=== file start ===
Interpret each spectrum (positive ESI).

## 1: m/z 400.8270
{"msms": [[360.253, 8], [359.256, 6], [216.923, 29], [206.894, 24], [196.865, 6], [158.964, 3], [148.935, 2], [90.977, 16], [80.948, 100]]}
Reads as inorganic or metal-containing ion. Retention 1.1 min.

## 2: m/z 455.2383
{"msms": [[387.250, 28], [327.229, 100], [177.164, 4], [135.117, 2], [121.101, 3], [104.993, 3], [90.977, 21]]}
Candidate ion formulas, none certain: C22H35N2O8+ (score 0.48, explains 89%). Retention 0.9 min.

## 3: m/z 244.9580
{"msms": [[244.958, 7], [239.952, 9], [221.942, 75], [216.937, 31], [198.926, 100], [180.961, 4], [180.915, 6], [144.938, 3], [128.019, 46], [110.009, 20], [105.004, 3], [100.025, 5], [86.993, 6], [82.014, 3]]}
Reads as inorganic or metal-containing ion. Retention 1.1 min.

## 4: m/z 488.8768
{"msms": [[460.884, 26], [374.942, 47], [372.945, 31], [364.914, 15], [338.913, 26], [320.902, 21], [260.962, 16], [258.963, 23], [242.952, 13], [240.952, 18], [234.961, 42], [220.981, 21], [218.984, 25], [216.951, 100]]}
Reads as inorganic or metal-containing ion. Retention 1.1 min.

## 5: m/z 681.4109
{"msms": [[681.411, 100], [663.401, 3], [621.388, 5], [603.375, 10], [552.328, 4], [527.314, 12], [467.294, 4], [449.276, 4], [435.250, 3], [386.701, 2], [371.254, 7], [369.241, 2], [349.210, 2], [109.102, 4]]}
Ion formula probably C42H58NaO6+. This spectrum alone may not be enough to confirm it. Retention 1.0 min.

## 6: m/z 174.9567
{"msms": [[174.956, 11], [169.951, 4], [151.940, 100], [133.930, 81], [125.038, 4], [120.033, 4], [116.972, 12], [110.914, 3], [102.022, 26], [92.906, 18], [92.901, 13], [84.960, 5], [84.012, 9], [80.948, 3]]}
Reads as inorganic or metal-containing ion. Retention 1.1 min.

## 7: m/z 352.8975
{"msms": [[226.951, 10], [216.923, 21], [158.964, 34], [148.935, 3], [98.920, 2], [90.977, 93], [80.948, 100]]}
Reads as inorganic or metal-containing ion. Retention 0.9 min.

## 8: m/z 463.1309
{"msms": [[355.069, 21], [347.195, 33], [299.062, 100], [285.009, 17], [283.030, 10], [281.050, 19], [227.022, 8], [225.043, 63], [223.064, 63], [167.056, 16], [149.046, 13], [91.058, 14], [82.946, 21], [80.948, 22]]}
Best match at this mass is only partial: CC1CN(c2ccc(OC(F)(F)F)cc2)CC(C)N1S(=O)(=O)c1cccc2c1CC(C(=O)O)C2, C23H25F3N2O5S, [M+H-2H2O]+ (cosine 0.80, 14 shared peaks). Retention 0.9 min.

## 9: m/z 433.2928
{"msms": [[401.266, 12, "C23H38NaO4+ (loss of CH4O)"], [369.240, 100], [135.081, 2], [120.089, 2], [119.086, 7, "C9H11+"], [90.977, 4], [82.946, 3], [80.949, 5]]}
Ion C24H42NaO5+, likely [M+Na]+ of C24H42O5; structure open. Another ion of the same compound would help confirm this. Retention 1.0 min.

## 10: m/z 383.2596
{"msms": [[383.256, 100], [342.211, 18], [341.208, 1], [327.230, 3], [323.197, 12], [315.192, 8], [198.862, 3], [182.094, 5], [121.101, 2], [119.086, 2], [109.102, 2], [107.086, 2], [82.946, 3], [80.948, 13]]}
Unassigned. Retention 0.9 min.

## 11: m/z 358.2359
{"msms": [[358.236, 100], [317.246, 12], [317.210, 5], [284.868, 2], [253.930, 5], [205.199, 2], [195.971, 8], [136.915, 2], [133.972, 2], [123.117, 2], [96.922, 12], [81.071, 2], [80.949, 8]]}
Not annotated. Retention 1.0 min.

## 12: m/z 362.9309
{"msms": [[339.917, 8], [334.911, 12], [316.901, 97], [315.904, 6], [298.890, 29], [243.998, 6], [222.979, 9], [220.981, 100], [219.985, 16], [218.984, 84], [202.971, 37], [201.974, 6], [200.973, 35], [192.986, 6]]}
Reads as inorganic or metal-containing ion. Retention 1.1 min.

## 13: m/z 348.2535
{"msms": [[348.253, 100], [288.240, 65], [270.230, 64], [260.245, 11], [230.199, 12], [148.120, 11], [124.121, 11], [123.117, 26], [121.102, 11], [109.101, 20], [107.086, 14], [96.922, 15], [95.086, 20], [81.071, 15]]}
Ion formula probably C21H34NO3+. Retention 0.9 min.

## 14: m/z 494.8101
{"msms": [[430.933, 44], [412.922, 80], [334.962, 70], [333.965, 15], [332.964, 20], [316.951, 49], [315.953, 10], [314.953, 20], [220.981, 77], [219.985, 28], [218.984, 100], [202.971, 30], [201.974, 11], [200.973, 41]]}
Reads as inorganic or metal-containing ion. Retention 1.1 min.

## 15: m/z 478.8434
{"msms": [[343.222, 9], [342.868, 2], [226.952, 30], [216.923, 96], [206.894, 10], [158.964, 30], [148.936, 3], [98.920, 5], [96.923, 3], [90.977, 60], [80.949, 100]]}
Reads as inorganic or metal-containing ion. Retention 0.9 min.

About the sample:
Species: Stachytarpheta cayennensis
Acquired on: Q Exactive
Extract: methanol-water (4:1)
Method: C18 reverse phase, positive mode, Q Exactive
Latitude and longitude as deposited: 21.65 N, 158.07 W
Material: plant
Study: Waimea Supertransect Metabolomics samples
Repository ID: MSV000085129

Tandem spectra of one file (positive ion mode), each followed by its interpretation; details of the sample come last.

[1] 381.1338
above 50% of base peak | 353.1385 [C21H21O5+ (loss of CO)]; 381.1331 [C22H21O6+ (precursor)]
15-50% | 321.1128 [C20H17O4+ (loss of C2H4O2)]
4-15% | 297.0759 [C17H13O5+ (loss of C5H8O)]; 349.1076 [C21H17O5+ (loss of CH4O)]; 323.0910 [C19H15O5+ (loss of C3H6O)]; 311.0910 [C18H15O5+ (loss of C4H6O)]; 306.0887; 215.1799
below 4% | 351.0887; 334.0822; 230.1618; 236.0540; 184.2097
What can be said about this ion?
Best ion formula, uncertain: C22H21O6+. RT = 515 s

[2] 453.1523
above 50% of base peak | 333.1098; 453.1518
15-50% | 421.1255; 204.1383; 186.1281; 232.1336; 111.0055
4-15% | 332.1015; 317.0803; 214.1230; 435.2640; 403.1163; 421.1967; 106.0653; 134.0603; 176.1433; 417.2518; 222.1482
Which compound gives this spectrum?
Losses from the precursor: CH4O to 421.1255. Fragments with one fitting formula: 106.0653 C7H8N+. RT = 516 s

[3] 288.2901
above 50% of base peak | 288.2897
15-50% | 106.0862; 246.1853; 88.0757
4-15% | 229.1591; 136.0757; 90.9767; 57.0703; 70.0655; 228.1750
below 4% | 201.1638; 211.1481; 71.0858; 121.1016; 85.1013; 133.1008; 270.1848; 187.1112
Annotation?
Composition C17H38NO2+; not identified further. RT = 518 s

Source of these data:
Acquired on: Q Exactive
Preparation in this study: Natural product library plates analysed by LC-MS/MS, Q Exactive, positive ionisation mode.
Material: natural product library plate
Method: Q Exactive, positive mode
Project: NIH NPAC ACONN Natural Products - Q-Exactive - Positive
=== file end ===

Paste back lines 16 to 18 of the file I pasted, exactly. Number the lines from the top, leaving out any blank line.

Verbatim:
Ion formula probably C42H58NaO6+. This spectrum alone may not be enough to confirm it. Retention 1.0 min.

## 6: m/z 174.9567
{"msms": [[174.956, 11], [169.951, 4], [151.940, 100], [133.930, 81], [125.038, 4], [120.033, 4], [116.972, 12], [110.914, 3], [102.022, 26], [92.906, 18], [92.901, 13], [84.960, 5], [84.012, 9], [80.948, 3]]}